East Village resident creates ‘zine’ that loves the Avenue B scene

There was a time when zines were ubiquitous and Avenue B wasn’t the kind of place that beckoned tourists.

The zines – defined by the Internet as a “self-published single work of minority interest, usually reproduced via photocopier” – were sold everywhere from Tower Records to “See Hear” (a shop in the East Village dedicated to them ), and Avenue B was the Wild West, despite being on the East Side.

Of course, times have changed, and Scott Orr is here to document the present and the past with his brand new publication ‘BScene Zine’, an approximately 5″ x 8″ rag chronicling the life and art on and off the avenue.

Whenever he has time to spare from his day job as a writer/editor for a global think tank, Orr loves his neighborhood.

“There’s so much going on here,” he says. “There are seven or eight galleries on or off Avenue B. I’m in galleries all the time.”

Add to that the various events, occasional celebrities and rich history in the area, Orr has no shortage of material.

“I have more content each month than I can fit,” he notes.

Scott Orr at his home in the Christodora on Avenue BPhoto by Bob Krasner
Scott Orr, feeling “lucky” on Avenue BPhoto by Bob Krasner
Orr and Saunders at 7B, the famous B bar seen in ‘Crocodile Dundee’ and ‘Russian Doll’Photo by Bob Krasner

It has published five issues so far, covering local notables such as photographer Godlis and former resident Iggy Pop with a circulation of 120 each, likely making the $5 magazine a future collector’s item. The website is a bit more exposed; although recently operational, it receives around 1,000 visits per month.

“My goal was to have a central place for information on art and events in the neighborhood,” he explains. “What was unexpected was that there was such demand. I found there was a great hunger for something that brings together the variety of things happening around the B.”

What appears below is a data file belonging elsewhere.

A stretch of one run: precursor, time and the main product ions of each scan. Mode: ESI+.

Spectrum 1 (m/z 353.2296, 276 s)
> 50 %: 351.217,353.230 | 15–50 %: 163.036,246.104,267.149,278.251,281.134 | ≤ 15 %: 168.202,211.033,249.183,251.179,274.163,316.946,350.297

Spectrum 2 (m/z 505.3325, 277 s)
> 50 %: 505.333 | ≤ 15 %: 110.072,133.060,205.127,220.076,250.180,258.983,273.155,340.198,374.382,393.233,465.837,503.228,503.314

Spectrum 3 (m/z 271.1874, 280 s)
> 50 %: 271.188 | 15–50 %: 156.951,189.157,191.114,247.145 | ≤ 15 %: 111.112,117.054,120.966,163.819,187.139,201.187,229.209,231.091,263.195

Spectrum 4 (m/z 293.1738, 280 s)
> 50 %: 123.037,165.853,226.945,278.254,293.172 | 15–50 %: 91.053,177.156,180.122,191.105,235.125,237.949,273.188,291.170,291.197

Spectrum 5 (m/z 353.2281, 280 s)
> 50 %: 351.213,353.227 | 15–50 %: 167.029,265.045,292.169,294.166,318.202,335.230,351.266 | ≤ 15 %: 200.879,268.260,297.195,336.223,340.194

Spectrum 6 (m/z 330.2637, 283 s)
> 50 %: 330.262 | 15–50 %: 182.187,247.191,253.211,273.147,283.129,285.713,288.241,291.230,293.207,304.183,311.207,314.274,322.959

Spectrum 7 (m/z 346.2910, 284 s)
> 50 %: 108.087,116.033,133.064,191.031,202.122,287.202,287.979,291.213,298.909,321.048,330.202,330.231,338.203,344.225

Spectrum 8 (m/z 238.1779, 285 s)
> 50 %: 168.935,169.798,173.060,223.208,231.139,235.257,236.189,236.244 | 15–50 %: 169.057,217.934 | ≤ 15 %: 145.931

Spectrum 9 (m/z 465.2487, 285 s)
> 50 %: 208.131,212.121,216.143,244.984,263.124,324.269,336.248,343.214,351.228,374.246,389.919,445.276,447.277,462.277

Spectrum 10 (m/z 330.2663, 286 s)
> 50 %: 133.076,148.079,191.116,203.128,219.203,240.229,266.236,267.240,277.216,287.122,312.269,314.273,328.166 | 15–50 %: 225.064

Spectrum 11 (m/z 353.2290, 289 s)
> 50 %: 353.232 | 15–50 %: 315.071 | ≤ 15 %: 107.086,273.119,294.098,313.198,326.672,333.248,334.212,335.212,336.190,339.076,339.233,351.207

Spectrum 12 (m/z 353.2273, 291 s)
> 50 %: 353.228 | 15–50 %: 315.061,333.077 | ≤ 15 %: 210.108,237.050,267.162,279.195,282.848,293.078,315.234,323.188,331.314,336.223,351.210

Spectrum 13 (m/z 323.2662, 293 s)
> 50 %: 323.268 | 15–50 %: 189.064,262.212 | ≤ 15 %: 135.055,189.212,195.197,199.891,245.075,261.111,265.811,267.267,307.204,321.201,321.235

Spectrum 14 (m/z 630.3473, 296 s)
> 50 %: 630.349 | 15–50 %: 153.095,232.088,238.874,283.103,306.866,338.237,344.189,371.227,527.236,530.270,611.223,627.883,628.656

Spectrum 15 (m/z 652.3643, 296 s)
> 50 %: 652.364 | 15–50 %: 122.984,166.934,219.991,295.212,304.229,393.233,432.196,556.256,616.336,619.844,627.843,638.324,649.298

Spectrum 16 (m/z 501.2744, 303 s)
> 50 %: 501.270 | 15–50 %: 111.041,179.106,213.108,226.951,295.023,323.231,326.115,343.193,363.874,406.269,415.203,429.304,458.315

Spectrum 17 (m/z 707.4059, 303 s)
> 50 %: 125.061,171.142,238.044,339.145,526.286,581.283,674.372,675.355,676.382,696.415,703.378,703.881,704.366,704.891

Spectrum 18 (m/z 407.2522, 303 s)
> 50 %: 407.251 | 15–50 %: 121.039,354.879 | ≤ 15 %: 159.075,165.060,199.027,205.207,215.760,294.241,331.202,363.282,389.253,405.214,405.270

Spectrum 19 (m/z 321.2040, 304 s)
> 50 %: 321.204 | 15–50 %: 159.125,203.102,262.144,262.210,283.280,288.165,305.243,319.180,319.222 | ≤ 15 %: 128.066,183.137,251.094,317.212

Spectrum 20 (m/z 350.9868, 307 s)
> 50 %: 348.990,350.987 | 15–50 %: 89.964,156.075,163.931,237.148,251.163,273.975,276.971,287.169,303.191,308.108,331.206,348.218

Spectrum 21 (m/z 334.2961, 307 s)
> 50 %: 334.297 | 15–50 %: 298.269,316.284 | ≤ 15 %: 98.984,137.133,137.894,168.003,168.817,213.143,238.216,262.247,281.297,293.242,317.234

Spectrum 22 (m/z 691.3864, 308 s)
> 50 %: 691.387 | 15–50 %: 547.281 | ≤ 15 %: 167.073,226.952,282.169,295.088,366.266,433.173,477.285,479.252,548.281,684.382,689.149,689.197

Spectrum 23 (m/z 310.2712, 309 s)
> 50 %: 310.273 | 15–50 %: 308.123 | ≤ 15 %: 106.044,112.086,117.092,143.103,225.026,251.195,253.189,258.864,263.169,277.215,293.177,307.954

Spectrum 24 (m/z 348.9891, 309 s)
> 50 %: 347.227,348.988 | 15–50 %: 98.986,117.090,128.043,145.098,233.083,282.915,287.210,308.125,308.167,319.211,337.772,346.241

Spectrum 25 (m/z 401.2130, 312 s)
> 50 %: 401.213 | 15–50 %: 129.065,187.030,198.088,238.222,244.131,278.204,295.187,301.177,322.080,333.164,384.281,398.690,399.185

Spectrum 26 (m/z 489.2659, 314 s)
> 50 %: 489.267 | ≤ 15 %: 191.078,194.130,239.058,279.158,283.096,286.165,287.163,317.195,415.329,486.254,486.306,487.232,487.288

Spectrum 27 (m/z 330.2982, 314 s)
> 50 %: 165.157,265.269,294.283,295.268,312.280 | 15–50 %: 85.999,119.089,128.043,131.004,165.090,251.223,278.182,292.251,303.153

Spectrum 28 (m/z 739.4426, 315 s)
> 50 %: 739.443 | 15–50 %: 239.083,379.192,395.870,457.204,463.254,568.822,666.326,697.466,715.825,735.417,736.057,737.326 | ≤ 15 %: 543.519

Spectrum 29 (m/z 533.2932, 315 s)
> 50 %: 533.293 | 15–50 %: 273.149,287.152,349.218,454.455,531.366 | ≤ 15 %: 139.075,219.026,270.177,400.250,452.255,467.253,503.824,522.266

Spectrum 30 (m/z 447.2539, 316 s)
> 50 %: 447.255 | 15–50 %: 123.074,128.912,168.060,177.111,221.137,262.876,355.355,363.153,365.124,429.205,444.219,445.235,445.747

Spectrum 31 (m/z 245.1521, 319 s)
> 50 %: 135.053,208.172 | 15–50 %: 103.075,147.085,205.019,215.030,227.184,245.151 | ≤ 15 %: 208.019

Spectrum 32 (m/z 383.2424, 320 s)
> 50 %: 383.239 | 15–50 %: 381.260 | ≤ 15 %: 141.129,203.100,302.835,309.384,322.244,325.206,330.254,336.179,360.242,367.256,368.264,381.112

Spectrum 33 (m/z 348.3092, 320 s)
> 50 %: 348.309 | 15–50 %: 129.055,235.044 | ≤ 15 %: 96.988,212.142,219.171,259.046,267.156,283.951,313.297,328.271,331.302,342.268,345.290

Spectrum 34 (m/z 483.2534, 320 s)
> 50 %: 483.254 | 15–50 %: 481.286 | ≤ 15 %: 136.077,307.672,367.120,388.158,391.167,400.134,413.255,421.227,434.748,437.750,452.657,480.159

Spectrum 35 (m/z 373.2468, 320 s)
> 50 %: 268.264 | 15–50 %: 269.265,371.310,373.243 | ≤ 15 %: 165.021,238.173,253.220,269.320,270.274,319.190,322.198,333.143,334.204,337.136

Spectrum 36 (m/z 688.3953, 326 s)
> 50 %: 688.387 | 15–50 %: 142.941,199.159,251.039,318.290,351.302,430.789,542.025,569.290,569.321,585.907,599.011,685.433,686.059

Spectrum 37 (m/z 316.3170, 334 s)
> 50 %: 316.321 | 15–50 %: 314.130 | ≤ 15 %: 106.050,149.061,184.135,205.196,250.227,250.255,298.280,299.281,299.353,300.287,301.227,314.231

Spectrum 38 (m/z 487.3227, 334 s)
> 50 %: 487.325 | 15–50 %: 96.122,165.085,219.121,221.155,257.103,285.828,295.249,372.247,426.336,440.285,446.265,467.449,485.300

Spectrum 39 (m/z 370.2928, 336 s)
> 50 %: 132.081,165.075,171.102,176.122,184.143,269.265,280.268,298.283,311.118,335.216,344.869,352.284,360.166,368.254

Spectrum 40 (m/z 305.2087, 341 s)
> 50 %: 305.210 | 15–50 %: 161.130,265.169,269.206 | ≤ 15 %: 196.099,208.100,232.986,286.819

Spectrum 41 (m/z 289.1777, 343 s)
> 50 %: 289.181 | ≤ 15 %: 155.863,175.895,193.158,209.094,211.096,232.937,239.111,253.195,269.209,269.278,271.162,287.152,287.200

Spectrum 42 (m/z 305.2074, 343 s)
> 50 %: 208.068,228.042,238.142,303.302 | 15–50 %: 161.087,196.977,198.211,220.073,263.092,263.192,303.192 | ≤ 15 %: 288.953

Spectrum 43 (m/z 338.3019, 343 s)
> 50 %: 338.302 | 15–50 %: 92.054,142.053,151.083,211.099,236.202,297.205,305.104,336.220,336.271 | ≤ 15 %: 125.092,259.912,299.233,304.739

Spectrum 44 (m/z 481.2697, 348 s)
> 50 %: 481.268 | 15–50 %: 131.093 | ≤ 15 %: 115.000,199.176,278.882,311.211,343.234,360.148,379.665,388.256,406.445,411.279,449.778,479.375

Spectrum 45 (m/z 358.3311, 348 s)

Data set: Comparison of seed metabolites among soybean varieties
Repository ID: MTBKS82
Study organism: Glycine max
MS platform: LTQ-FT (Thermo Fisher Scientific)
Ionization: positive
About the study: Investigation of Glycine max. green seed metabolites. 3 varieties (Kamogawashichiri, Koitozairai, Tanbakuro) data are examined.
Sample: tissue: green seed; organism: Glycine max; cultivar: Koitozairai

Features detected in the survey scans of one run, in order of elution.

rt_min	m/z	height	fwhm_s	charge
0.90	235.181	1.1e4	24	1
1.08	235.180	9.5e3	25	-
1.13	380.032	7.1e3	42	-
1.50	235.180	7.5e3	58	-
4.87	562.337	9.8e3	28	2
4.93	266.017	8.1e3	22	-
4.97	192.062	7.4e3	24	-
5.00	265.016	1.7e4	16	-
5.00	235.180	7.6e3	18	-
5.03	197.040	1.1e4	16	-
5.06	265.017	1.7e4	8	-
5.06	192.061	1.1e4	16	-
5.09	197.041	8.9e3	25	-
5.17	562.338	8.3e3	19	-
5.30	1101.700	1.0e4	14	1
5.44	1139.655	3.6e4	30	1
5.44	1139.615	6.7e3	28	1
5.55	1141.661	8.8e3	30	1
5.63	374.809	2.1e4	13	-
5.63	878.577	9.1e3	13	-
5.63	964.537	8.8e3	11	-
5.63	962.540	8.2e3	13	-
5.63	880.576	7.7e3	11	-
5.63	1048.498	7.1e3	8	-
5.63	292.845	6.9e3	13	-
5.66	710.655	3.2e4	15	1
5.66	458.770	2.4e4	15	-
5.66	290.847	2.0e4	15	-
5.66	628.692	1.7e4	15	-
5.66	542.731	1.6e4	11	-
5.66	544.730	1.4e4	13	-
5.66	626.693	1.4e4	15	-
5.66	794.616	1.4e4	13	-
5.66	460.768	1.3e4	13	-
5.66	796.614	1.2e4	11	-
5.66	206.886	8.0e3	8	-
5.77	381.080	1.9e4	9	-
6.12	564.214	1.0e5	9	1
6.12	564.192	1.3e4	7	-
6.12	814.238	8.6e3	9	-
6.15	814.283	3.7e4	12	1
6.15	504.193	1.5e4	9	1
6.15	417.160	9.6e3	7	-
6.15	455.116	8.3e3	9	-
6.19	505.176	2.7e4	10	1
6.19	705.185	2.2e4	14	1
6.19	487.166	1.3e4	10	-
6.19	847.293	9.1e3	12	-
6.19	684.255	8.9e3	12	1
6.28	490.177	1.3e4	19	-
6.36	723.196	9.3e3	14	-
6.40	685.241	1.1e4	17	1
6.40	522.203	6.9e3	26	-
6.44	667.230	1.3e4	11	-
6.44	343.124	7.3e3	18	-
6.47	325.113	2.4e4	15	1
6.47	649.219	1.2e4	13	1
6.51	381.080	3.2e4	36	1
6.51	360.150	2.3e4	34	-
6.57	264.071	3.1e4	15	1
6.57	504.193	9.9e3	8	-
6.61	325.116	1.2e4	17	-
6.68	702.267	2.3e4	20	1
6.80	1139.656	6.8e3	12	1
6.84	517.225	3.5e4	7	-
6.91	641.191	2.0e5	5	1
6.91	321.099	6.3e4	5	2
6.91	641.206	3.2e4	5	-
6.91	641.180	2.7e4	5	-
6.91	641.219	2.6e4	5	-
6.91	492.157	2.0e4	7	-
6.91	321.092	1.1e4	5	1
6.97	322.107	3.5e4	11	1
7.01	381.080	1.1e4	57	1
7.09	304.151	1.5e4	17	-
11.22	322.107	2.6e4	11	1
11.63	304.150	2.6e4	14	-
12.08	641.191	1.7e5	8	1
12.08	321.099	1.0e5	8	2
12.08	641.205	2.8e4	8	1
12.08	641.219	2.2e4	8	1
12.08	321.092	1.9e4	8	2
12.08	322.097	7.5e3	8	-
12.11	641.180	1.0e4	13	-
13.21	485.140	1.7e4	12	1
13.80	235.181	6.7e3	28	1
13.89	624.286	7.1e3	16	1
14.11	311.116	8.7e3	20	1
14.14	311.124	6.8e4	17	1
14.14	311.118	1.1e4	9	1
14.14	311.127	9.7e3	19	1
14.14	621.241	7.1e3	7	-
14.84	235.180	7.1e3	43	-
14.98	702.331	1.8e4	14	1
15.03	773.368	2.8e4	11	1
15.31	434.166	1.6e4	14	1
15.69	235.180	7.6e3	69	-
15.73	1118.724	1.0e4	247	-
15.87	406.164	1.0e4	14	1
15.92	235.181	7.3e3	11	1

Living on Avenue B in the Christodora – Mr. Pop’s former residence – gives Orr easy access to the street where many of his favorite watering holes and eating places reside. Networking at the popular ‘Lucky’ bar or dining at ‘Il Posto Accanto’ can lead to a chance encounter that ends up in print, like the time Orr met Fran Liebowitz in the Italian restaurant, where she posed for a photo which was seen in the last issue.

Assisted by marketing director Jake Henzo and photo editor Daryl-Ann Saunders, who is also a contributor, BScene is moving full speed ahead. His publishing schedule is “every month or so” as the former political reporter – Orr worked in Washington for more than 30 years – relishes the fact that “for the first time in my career, deadlines are set by me” .

The only rule he enforces is “we promise to have no rules”, although he does have a motto. “Real artists, real art,” says Orr. “No vanity galleries.”

“The Freewheelin’ Scott Orr” accompanied by Daryl-Ann Saunders on, yes, Avenue BPhoto by Bob Krasner
Lee Vasu (left) at his Dacia gallery, discussing his own works with OrrPhoto by Bob Krasner
Scott Orr at the Avenue B entrance to Tompkins Square Park across from his homePhoto by Bob Krasner

As stated on the zine’s website, they “cover art, culture, business, personalities, music, poetry, photography, lifestyle, and other topics with an emphasis on many galleries and gathering places that bring together our artists and art lovers”.

Orr is clearly excited about his mission. “It’s an organic experience and everything just happens,” he muses. “Sky is the limit.”

Avenue B fans can follow the scene on Instagram at @bscenezine and on the web at bscenezine.com.